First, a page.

Commercial Litigation Alert Blog

Ninth Circuit Reverses $200 Million Settlement and Class Certification For Lack of Proper Choice of Law Analysis

Ninth Circuit Reverses $200 Million Settlement and Class Certification For Lack of Proper Choice of Law Analysis

In a decision that may make it harder to settle cases on behalf of nationwide classes, the Ninth Circuit recently overturned a $200 million class action settlement and vacated the certification of a nationwide class of consumers, finding the district court failed to examine whether different states’ laws applied to the class members’ claims and whether Rule 23’s predominance requirement was satisfied. The dispute was rooted in a 2012 investigation which found that Hyundai and Kia deviated from U.S. Environmental Protection Agency fuel economy testing protocols and overstated the fuel efficiency estimates in advertisements and car window stickers for certain 2011, 2012, and 2013 vehicles. A California federal court approved the settlement in June 2015. However, in In re Hyundai and Kia Fuel Economy Litigation, a split three-judge panel of the Ninth Circuit vacated the District Court’s approval order and certification of a nationwide class of consumers. Five objectors appealed from the class settlement arguing, among other things, that the settlement violated consumer rights in states other than California. The Ninth Circuit held that the District Court erred by failing to apply California’s choice of law rules to determine whether California law could apply to all plaintiffs in a nationwide class...

Class Certification Denied in Tropicana Orange Juice Labeling MDL

Class Certification Denied in Tropicana Orange Juice Labeling MDL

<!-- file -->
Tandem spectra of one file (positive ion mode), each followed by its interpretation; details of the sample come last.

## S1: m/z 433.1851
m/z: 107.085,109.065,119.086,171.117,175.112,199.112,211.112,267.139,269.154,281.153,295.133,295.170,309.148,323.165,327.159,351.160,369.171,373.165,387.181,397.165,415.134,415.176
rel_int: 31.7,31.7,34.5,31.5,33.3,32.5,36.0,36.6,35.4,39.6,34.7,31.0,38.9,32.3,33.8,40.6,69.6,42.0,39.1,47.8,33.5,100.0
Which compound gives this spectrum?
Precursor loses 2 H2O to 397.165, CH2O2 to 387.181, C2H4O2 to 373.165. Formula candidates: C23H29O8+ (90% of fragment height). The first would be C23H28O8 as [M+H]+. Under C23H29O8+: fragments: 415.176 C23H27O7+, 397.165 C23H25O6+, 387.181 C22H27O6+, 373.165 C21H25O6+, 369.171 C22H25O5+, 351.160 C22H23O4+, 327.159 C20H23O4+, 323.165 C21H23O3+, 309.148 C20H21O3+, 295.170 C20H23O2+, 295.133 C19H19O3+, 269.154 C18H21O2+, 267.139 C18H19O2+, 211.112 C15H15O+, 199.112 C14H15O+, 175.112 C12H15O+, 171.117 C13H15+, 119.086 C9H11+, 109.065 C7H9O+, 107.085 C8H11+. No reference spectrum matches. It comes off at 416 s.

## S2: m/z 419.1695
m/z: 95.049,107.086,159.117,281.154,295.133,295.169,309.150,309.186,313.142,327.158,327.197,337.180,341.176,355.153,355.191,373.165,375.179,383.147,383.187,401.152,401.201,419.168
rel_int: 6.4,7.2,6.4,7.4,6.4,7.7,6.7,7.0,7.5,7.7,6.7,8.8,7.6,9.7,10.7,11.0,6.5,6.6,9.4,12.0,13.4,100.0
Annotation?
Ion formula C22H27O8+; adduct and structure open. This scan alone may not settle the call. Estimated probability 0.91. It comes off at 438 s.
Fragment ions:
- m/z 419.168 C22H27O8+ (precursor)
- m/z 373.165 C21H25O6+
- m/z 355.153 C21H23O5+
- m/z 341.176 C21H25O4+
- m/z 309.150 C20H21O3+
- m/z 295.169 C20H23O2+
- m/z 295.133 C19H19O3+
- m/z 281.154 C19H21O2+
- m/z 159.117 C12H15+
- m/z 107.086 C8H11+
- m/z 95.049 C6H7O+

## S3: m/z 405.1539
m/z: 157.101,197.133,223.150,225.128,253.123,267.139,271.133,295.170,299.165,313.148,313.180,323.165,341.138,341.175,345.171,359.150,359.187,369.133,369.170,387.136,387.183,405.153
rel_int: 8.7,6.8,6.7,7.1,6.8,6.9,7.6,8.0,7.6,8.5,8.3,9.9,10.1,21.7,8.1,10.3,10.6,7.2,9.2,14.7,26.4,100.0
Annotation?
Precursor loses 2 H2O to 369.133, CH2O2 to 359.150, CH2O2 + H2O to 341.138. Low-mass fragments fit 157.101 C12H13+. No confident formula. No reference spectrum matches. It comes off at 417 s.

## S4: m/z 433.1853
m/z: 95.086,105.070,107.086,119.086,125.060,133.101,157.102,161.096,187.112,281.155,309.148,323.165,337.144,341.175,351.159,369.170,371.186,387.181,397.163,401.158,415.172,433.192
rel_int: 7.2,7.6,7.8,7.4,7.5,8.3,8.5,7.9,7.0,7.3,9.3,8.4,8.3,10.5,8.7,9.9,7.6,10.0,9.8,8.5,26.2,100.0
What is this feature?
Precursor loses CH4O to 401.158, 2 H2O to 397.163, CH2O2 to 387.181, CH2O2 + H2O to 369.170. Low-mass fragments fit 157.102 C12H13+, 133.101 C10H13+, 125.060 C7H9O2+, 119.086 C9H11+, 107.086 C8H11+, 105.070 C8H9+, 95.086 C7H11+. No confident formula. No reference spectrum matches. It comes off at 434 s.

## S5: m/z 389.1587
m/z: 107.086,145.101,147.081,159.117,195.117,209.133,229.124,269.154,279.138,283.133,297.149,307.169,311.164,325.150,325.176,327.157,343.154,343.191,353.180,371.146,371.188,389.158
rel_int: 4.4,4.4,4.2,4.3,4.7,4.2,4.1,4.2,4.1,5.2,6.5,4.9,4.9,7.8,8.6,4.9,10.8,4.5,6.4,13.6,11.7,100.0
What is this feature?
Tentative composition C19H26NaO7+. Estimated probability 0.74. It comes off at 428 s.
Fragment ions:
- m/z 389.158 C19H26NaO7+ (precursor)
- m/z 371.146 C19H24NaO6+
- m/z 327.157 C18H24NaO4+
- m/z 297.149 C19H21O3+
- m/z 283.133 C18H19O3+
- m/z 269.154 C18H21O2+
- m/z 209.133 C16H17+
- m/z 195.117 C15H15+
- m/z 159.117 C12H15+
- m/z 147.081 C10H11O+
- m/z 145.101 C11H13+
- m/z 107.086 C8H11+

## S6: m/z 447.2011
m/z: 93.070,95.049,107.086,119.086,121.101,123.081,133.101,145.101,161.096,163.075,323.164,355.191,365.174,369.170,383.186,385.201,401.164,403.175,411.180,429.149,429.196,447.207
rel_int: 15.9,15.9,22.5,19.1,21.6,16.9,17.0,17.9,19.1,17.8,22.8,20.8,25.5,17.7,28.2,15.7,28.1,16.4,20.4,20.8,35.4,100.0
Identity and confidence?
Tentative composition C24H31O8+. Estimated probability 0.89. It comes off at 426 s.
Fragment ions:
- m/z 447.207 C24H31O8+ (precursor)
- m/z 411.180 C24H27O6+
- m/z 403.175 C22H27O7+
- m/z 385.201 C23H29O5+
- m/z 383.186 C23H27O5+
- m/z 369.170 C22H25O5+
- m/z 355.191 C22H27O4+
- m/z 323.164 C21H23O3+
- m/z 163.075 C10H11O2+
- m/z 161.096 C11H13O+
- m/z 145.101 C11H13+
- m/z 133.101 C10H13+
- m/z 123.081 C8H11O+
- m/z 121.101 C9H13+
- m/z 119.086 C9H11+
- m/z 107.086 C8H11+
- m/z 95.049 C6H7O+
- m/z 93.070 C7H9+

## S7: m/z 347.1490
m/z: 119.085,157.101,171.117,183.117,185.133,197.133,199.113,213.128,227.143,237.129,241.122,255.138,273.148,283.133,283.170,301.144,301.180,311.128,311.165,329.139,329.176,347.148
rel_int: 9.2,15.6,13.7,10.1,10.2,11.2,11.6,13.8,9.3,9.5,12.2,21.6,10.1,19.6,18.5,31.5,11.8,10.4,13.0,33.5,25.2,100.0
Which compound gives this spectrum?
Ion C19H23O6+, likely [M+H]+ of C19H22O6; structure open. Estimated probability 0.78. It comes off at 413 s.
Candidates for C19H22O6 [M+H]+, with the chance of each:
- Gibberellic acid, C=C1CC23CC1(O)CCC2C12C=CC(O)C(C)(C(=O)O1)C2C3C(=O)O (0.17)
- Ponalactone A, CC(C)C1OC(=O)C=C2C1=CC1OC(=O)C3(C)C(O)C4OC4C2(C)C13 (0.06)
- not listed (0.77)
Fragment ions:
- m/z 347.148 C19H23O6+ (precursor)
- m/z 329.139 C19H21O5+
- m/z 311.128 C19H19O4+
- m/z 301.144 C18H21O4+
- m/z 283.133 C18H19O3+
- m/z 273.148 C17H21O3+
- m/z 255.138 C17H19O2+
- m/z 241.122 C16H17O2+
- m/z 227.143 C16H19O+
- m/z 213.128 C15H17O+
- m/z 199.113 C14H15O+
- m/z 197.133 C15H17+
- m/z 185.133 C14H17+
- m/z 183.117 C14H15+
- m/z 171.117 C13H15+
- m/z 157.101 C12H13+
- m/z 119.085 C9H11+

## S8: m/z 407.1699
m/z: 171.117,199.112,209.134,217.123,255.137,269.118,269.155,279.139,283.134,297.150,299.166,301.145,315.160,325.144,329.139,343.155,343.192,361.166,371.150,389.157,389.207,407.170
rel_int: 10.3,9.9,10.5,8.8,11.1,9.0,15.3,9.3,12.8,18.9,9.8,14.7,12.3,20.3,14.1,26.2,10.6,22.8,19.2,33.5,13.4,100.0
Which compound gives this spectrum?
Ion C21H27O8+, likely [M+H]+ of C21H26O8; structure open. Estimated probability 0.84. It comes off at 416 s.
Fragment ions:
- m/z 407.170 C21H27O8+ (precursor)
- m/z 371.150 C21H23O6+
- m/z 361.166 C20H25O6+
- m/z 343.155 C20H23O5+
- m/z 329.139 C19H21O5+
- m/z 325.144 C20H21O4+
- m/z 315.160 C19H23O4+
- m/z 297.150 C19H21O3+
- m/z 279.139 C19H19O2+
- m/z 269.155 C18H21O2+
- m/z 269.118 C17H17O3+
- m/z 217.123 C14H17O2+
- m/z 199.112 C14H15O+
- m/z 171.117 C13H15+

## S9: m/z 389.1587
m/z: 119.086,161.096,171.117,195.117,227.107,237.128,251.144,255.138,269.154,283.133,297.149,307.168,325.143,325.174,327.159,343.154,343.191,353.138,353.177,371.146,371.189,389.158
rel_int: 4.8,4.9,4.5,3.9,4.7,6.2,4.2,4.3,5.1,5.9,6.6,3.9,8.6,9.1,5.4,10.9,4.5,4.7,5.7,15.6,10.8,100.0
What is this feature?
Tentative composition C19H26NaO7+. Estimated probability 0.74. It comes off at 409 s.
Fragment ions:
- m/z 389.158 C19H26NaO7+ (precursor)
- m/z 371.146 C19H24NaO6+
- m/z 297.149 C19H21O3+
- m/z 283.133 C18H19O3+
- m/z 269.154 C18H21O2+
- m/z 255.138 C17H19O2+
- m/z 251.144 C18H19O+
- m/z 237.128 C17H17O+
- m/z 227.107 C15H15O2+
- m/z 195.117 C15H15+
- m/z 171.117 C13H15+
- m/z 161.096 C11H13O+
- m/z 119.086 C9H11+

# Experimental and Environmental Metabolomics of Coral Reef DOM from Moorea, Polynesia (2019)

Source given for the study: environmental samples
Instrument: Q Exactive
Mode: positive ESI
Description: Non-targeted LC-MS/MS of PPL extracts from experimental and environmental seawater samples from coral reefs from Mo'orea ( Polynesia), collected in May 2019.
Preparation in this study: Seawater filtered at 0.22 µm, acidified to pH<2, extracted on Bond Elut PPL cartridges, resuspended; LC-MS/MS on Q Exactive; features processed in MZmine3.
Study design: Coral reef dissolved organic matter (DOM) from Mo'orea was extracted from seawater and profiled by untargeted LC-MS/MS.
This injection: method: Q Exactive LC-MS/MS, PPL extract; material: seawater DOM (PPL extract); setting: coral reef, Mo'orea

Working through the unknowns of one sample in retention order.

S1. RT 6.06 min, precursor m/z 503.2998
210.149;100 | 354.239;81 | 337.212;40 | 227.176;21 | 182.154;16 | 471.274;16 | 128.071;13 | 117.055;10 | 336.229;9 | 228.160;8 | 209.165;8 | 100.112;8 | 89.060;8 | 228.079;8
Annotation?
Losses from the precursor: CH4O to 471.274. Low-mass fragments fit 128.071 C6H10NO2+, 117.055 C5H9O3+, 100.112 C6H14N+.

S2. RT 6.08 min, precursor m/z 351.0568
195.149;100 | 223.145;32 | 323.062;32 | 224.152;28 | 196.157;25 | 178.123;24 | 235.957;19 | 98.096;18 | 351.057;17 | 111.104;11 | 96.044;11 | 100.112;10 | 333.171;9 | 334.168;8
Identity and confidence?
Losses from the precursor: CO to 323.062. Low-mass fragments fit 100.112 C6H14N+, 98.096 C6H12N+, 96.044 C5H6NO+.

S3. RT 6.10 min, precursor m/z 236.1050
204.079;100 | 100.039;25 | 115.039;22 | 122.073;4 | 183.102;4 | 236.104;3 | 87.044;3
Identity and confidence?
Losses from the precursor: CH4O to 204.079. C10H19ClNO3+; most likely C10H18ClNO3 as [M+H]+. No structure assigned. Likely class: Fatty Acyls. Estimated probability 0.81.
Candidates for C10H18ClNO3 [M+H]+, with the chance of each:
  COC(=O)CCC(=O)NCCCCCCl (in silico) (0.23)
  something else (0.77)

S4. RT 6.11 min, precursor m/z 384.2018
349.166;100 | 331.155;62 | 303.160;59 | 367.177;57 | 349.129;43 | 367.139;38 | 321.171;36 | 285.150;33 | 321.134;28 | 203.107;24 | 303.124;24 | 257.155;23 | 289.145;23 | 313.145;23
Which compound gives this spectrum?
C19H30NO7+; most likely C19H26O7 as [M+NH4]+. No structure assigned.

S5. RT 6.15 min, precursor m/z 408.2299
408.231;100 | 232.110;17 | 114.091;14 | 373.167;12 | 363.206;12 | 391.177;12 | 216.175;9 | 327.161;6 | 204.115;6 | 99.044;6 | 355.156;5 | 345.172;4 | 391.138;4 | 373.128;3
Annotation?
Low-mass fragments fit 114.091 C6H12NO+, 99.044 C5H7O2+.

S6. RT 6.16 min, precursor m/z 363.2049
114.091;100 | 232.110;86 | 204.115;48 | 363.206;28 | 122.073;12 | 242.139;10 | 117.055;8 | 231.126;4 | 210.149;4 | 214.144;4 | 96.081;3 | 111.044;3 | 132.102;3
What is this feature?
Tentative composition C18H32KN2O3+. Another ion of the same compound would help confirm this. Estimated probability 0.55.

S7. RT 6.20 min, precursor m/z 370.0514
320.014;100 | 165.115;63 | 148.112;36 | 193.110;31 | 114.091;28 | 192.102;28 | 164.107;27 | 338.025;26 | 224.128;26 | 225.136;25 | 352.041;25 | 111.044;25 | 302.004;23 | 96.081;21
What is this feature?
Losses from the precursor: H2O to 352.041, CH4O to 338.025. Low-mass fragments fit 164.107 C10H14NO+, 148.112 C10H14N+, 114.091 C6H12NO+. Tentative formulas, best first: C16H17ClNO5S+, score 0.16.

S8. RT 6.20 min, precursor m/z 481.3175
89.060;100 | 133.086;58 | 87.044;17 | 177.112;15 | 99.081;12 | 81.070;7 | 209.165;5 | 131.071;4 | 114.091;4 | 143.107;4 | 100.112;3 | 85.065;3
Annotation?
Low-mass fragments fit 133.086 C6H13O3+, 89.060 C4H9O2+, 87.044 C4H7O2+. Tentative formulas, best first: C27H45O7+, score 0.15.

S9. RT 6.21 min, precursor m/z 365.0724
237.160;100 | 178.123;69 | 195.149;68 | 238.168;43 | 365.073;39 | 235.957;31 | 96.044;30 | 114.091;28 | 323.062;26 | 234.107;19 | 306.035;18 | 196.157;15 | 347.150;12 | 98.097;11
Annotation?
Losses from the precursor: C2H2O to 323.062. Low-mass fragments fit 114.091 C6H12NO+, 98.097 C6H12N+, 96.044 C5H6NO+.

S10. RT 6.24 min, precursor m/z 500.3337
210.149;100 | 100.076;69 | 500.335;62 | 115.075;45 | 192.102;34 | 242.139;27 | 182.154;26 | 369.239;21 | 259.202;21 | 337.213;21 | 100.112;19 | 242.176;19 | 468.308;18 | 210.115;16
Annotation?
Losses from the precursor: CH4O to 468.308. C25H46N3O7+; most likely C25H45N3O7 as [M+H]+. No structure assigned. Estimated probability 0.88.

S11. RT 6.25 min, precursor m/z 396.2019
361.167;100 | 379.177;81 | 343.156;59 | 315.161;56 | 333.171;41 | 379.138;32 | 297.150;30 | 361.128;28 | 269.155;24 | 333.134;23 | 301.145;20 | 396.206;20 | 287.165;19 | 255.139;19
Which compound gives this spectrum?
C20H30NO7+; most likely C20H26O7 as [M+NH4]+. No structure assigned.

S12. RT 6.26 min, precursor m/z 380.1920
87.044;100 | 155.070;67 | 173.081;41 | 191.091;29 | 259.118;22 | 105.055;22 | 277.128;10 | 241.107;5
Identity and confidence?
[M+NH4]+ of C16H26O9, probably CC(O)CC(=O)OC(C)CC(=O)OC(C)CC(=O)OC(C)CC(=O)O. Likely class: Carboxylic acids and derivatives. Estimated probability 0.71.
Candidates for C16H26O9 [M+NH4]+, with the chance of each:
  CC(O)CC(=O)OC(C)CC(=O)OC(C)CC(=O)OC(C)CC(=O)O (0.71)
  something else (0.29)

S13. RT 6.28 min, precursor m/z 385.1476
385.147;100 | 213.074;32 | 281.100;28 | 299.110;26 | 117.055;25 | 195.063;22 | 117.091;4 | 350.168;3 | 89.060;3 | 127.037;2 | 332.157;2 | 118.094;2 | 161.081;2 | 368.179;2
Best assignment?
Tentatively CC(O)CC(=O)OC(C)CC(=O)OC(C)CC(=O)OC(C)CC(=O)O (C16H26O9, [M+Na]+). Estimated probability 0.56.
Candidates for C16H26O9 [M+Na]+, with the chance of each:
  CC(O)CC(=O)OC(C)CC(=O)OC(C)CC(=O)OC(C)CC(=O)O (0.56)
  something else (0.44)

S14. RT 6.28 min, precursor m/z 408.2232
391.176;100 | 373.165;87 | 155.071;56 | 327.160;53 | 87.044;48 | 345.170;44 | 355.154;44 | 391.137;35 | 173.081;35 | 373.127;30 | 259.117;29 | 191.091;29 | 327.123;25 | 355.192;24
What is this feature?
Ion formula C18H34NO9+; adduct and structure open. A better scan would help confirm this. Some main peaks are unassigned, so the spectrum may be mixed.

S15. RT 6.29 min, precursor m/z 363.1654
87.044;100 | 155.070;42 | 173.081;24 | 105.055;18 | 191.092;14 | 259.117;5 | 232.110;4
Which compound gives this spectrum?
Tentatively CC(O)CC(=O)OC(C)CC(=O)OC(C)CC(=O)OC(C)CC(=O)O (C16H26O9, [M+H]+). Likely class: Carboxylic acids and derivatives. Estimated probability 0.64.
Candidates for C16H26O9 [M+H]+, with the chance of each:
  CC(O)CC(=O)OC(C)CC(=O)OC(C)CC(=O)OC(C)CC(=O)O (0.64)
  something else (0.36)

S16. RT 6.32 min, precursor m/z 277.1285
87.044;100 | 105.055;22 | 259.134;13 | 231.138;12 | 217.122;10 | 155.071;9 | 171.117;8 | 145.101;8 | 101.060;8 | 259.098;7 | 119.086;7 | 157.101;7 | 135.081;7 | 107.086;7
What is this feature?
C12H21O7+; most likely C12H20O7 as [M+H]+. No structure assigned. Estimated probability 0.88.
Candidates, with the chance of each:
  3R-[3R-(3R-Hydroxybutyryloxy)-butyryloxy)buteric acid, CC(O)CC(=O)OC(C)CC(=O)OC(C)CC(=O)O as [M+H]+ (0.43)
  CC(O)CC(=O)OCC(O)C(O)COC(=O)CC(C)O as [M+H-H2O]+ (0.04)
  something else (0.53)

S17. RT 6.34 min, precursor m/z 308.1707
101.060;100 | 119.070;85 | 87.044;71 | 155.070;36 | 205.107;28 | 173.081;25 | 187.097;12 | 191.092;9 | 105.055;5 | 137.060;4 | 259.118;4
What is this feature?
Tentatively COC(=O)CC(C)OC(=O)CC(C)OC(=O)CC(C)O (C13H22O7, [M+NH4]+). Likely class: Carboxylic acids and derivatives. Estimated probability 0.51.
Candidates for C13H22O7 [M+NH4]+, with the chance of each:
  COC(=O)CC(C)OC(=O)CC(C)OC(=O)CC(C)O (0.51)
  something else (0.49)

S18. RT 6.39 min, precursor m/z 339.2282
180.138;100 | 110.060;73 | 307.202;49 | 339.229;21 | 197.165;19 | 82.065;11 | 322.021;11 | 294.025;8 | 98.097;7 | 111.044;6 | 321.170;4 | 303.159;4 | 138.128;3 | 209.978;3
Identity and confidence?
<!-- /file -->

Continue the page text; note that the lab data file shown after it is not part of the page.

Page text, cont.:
In the Tropicana Orange Juice multidistrict litigation (MDL), plaintiffs’ bid for class certification has been rejected due to the need for individualized proofs and inability to ascertain class members. On January 22, 2018, U.S. District Judge William J. Martini (DNJ) denied class certification in the multidistrict litigation, In re Tropicana Orange Juice Marketing and Sales Practices Litigation. The lawsuit claimed that “Tropicana Pure Premium” (TPP) orange juice was mislabeled and misbranded as “100% pure and natural” because the juice contains undisclosed natural flavoring in violation of FDA standards of identity for pasteurized orange juice. Plaintiffs also attacked the marketing of TPP as “pure, natural and fresh from the grove” as demonstrably false given the added flavoring. The MDL judge, however, concluded that plaintiffs’ common law and N.J. Consumer Fraud Act (“CFA”) claims were “plainly unsuitable for class certification” because each claim “requires individualized proof.” Plaintiffs argued that their unjust enrichment claim was uniform because it focused on the TPP label and consumers uniformly paid for pasteurized orange juice that they did not receive. But the court held that defendant would be unjustly enriched only if a consumer did not receive the benefit of the bargain for which she paid, thus...

Second Circuit Clarifies Burden of Rebutting the Basic Presumption Under Halliburton II

Second Circuit Clarifies Burden of Rebutting the Basic Presumption Under Halliburton II

In In re Goldman Sachs Group, Inc. Sec. Litig., the Second Circuit confirmed that, at the class-certification stage in a securities-fraud class action, the defendant bears the burden of persuasion to rebut the presumption of reliance under Basic v. Levinson by a preponderance of the evidence. The decision follows on the heels of a separate Second Circuit panel’s similar decision in Waggoner v. Barclays PLC and clarifies that a defendant need not provide “conclusive evidence” to rebut the presumption. Goldman Sachs is one of several federal court decisions interpreting Halliburton Co. v. Erica P. John Fund, Inc. (Halliburton II), which declined to dispense with the Basic presumption of reliance – which is premised on the “fraud-on-the-market” theory – but held that the presumption can be rebutted by “any showing that severs the link between the alleged misrepresentation and either the price received (or paid) by the plaintiff, or his decision to trade at a fair market price.” Since Halliburton II was handed down, courts have wrestled with the proof a defendant must offer to rebut the presumption. In Waggoner v. Barclays PLC, issued in November 2017, the Second Circuit resolved the question by holding that a defendant bears the burden of...

New Jersey Poised to Mandate Across-the-Board Information and Data Security Preparedness